Sustainable Cities Index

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I came across this document at the end of last year, and thought it might be of use to geography teachers.

It is a report from a design consultancy called Arcadis that ranks 100 global cities on three dimensions of sustainability – people, planet, and profit – or social, environmental and economic to us geographers.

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32 different indicators have been used to develop the indicative ranking in sustainability for each city in each of the three dimensions – and there are one or two surprises in the final listing.

Zurich leads the rankings, and well-established European cities dominate the top of the table, making up 13 of the top 15 places. London comes in at a respectable 5th place. Fast-growing, emerging cities in Asia, Latin America, Africa and the Middle East make up much of the fourth quartile of the Index, with many facing significant challenges across each area of sustainability.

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The report clearly shows that cities around the world are not effectively balancing the three pillars of sustainability – in fact some cities are real split personalities, leading in some areas, but lagging far behind in others. For example, the Asian cities of Singapore and Hong Kong rank highly in profit performance, but this seems to be straining social sustainability. Factors such as the high cost of living mean these cities, sitting first and second in the profit rankings, place 48th and 81st respectively for people.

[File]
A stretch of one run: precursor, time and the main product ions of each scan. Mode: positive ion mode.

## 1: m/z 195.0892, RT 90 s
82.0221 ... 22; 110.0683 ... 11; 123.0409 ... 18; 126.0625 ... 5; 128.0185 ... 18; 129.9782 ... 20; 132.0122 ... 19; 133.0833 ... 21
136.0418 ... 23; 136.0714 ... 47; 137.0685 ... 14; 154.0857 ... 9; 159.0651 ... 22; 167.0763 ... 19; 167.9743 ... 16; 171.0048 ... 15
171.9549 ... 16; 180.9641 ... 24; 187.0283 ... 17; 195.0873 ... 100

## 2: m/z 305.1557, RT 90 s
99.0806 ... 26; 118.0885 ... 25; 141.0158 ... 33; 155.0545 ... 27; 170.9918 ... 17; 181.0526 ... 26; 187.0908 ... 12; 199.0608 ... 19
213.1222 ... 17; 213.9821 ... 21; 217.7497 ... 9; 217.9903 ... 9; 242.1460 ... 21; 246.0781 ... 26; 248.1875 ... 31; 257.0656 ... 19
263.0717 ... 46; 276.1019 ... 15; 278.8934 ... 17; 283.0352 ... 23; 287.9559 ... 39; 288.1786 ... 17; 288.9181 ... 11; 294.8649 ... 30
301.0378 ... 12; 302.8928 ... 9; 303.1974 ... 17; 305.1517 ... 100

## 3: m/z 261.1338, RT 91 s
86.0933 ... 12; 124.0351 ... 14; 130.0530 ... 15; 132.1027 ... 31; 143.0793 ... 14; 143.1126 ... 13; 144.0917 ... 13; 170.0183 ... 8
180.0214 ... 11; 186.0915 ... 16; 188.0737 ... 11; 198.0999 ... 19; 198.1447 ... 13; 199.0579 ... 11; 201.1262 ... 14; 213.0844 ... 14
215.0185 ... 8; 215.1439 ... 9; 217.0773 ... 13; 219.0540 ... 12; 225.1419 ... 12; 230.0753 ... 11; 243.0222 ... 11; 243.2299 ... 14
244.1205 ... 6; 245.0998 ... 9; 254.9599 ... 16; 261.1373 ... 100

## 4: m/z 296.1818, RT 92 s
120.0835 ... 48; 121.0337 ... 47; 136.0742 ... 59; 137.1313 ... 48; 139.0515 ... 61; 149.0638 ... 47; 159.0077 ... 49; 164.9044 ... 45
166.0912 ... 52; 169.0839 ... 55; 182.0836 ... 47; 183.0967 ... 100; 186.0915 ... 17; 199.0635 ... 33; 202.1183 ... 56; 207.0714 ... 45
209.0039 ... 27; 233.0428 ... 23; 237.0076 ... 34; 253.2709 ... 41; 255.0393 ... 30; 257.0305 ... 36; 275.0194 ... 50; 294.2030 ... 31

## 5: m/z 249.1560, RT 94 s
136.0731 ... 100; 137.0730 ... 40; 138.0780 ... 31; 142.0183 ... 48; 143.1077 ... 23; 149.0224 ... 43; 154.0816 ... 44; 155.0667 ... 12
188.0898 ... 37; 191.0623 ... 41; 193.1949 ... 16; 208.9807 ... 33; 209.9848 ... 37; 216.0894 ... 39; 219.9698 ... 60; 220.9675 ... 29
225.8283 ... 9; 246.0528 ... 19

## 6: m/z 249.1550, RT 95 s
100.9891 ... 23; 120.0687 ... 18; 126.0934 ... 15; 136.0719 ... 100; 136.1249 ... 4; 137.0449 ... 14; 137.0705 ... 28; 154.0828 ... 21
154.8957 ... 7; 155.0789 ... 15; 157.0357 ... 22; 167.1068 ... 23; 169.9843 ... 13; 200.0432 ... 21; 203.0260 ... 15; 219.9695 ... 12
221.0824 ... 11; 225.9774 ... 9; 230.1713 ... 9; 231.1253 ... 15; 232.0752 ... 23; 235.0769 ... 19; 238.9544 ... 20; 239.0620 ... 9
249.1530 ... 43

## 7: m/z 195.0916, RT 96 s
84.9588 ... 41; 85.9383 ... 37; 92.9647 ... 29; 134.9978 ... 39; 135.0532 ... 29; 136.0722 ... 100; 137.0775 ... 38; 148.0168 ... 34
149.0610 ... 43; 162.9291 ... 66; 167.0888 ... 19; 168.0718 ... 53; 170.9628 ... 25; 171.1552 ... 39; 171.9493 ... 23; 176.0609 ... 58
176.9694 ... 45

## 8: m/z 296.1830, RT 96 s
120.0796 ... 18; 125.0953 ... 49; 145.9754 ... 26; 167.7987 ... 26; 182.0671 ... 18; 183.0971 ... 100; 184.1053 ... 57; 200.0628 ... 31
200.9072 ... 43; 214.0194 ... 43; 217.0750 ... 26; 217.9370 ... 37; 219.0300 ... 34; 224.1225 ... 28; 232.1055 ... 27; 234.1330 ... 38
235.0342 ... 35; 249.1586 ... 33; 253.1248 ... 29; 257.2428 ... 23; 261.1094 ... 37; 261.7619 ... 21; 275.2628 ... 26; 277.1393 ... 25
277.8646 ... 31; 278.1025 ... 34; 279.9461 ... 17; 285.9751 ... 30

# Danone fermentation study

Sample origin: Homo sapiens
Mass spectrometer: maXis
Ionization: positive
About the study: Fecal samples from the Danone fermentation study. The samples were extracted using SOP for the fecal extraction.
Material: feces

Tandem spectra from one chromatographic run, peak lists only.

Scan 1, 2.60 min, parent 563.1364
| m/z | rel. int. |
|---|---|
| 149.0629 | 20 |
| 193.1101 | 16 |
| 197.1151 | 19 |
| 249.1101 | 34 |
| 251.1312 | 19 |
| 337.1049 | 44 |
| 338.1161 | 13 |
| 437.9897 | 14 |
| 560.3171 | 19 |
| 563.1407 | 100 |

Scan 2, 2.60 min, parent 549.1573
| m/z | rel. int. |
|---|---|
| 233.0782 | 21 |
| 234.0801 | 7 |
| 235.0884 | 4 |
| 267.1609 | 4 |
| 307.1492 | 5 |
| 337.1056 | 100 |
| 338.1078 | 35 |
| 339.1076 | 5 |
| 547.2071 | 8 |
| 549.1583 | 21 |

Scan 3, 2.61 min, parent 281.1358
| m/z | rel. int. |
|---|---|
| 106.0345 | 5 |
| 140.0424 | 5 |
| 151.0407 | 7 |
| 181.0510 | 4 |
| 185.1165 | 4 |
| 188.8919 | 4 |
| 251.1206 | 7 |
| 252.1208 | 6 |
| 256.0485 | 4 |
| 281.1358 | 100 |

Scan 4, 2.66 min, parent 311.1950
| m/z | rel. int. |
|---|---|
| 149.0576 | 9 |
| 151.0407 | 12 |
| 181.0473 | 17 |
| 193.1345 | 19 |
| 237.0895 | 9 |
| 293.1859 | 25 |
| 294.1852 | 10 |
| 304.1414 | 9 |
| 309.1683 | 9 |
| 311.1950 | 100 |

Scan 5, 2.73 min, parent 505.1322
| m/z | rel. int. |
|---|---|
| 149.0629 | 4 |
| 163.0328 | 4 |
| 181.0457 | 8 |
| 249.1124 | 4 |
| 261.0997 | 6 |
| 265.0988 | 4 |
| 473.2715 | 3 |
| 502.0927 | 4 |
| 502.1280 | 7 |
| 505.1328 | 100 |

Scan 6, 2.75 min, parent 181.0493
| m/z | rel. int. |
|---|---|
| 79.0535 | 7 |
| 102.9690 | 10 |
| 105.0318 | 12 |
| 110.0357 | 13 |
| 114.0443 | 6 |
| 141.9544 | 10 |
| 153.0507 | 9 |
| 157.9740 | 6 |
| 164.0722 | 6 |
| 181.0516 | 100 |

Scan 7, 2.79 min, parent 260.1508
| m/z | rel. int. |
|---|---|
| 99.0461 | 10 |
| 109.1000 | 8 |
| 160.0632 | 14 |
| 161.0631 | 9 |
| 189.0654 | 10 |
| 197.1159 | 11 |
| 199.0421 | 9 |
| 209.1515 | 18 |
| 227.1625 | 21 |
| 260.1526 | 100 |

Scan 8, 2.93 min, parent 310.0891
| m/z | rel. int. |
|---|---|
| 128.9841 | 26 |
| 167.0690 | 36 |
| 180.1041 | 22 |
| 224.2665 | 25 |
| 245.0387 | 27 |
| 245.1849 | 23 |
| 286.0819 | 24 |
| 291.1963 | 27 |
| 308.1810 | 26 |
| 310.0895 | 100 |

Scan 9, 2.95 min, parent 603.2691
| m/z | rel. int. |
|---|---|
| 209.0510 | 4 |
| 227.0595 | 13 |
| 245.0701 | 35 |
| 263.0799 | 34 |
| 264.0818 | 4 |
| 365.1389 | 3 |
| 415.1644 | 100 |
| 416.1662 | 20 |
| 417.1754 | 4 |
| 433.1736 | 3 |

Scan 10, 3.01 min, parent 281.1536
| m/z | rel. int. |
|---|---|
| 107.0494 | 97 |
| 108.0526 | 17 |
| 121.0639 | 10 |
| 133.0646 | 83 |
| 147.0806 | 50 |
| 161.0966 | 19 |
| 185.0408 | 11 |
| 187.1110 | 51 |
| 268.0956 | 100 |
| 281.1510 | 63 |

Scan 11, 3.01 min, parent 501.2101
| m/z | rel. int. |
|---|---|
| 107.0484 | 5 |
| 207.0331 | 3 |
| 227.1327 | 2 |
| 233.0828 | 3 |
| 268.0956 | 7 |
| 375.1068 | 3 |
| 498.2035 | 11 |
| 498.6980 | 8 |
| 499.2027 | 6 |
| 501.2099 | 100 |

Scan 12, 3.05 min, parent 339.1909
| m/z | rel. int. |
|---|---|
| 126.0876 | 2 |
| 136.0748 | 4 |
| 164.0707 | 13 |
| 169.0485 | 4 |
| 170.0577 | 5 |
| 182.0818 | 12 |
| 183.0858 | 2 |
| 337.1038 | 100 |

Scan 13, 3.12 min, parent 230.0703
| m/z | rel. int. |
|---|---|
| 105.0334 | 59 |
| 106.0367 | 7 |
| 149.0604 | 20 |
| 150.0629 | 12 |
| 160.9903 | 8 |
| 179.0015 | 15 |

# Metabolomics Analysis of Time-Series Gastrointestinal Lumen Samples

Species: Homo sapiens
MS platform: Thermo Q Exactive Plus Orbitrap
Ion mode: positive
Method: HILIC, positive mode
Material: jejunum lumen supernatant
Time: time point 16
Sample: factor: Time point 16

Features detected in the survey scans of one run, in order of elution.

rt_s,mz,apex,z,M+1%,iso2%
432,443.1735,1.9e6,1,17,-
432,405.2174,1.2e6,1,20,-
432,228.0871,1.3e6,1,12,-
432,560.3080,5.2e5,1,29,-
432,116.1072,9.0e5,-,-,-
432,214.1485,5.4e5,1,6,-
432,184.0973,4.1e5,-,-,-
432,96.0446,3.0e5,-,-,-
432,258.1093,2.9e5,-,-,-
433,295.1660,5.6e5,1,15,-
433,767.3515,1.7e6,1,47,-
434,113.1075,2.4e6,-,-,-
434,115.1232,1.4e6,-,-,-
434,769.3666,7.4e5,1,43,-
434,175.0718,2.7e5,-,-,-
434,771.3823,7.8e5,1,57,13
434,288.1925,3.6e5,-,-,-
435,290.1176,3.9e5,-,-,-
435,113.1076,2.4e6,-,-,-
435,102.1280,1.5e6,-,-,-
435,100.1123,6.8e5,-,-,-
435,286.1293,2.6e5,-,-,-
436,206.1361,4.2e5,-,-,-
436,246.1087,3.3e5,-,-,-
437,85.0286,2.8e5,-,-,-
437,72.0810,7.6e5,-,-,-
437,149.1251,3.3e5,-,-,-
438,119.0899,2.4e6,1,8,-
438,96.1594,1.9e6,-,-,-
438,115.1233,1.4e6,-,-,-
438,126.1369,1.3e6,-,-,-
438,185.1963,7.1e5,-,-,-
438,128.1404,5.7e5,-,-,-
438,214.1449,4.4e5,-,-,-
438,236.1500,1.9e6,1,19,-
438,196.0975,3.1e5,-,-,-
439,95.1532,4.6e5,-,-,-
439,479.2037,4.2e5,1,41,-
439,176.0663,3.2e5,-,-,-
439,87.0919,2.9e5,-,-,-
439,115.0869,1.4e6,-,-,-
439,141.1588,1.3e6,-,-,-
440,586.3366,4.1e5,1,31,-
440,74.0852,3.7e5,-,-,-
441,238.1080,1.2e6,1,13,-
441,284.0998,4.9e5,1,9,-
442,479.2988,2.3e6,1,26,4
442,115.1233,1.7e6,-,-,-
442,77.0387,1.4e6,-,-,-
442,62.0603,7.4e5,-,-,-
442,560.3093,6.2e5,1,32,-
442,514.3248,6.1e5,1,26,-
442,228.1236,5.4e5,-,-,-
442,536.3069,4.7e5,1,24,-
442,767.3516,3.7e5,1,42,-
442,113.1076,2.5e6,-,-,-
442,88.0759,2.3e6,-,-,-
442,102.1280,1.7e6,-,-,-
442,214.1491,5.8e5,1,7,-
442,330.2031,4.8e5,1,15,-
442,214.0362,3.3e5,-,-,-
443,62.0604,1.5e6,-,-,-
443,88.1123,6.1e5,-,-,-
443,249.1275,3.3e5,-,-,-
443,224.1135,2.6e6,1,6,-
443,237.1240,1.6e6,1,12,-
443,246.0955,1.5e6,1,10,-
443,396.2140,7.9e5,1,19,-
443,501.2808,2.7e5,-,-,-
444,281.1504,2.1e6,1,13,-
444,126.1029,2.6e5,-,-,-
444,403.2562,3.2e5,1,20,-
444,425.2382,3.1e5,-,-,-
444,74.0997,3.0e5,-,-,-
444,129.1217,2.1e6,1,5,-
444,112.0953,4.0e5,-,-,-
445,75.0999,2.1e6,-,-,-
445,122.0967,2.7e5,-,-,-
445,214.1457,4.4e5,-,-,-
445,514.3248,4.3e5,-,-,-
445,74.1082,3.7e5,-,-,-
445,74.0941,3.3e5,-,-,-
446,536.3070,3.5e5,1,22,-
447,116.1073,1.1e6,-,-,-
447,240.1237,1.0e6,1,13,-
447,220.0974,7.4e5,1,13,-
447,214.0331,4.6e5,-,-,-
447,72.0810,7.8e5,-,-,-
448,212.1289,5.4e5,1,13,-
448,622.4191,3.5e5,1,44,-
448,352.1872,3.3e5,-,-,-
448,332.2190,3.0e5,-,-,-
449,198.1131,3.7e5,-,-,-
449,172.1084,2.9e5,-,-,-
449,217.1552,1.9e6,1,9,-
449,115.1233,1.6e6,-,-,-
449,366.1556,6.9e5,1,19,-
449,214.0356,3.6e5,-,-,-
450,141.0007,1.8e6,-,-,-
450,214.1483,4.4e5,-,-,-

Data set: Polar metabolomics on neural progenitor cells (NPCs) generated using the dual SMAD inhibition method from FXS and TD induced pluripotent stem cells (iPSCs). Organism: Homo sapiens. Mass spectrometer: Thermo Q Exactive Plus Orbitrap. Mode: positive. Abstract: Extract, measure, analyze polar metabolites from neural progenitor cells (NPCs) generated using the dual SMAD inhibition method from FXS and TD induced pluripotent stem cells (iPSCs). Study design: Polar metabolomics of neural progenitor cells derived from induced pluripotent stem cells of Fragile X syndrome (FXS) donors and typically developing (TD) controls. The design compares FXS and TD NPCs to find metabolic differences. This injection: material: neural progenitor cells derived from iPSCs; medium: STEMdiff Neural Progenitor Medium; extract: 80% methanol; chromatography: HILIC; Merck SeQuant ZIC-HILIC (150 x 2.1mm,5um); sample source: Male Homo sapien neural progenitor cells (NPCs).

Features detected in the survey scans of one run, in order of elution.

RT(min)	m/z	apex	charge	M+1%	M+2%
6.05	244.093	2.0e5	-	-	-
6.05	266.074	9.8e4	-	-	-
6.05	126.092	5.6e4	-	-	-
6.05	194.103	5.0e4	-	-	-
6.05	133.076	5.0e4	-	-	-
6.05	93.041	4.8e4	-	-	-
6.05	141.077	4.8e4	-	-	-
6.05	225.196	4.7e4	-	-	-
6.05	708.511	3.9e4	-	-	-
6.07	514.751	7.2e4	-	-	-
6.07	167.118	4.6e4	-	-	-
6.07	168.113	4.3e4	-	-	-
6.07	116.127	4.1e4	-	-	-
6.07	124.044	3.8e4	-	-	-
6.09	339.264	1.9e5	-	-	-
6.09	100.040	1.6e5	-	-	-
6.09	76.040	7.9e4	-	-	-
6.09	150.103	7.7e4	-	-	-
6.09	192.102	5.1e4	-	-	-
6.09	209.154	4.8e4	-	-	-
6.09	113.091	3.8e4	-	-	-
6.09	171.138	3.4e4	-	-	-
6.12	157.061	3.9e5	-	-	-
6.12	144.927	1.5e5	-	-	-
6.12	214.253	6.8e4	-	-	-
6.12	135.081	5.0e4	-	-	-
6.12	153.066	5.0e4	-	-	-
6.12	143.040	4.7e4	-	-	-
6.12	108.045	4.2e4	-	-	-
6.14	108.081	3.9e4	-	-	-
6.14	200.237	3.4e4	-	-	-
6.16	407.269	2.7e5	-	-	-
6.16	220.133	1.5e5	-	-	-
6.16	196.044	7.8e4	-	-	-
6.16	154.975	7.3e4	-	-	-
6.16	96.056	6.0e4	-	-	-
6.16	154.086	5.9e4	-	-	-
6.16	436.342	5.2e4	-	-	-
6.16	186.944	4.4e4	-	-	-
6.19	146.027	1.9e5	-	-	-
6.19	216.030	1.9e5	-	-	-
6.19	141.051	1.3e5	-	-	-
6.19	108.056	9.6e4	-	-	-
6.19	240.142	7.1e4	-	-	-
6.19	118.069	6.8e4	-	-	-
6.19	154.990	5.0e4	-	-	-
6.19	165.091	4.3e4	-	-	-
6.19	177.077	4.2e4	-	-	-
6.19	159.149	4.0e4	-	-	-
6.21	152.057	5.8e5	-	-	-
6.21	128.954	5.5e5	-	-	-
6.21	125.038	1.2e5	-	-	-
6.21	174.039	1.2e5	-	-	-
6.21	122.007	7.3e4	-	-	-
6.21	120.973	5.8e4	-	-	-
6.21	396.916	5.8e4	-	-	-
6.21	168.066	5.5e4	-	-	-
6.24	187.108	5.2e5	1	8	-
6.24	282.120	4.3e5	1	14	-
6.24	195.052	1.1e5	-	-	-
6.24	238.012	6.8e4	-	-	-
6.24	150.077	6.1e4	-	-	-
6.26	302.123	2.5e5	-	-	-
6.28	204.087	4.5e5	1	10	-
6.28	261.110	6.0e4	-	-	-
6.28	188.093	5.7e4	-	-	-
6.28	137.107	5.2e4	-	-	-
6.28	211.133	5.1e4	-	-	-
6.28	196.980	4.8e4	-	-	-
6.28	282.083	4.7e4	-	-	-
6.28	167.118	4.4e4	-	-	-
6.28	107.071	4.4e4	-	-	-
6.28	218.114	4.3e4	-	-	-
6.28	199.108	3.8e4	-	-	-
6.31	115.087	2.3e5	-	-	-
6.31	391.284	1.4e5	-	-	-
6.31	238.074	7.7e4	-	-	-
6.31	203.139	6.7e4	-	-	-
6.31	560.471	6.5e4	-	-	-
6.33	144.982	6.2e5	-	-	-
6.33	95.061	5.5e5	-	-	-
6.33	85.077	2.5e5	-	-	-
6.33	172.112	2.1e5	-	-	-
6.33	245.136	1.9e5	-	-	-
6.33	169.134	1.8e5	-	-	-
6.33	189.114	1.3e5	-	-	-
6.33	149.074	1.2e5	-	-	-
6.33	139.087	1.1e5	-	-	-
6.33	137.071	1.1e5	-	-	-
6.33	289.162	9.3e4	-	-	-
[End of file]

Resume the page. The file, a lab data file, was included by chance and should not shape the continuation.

The report includes a summary of each individual city – which could be useful in the classroom:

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The full report can be downloaded as a PDF here: 06687980-3179-47ad-89fd-f6afa76ebb73sustainable-cities-index-2016-global-web

Or from the web link: https://www.arcadis.com/en/global/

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About devongeography

Head of Geography and Assistant Vice Principal at South Molton Community College, North Devon. Exeter Chiefs supporter!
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2 Responses to Sustainable Cities Index

  1. Ron Miksha says:

    This study is interesting and important, but it is misleading. It ranks ‘100 cities’ but there seems to be no indication of how the selected 100 were chosen.

    In Canada, where I live, I noticed only Vancouver, Montreal, and Toronto. Calgary – a city with 1.2 million people – is larger than many of the world’s cities that were listed, but was not ranked. That’s disappointing as Calgary often leads the entire world (according to the Mercer Group) in the metrics discussed in this report. It’s the cleanest city in Canada and with its socialist government at the provincial level and having the world’s first big city Moslem mayor (Nenshi was elected years ago and still serves) it is a diverse and equitable community.

    Indianapolis, a US city with half Calgary’s population, is listed, so the city selection process seems flawed. Although a sustainability report may be a useful tool, this one can’t be taken too seriously. Although the study includes a list of data sources within its ‘Methodology’ section, it does not indicate how the inputs (eg, World Bank – Literacy Rate; QS – University rankings; various – Tertiary proportion) and weighted to provide each metric (eg, Education).

    • Thanks Ron for those helpful observations. I always encourage students to question reliability of sources they might use – and your words serve as a good example of this practice. The document certainly makes a good start point for debate, even though there appears to be some issues with its content. Thanks again!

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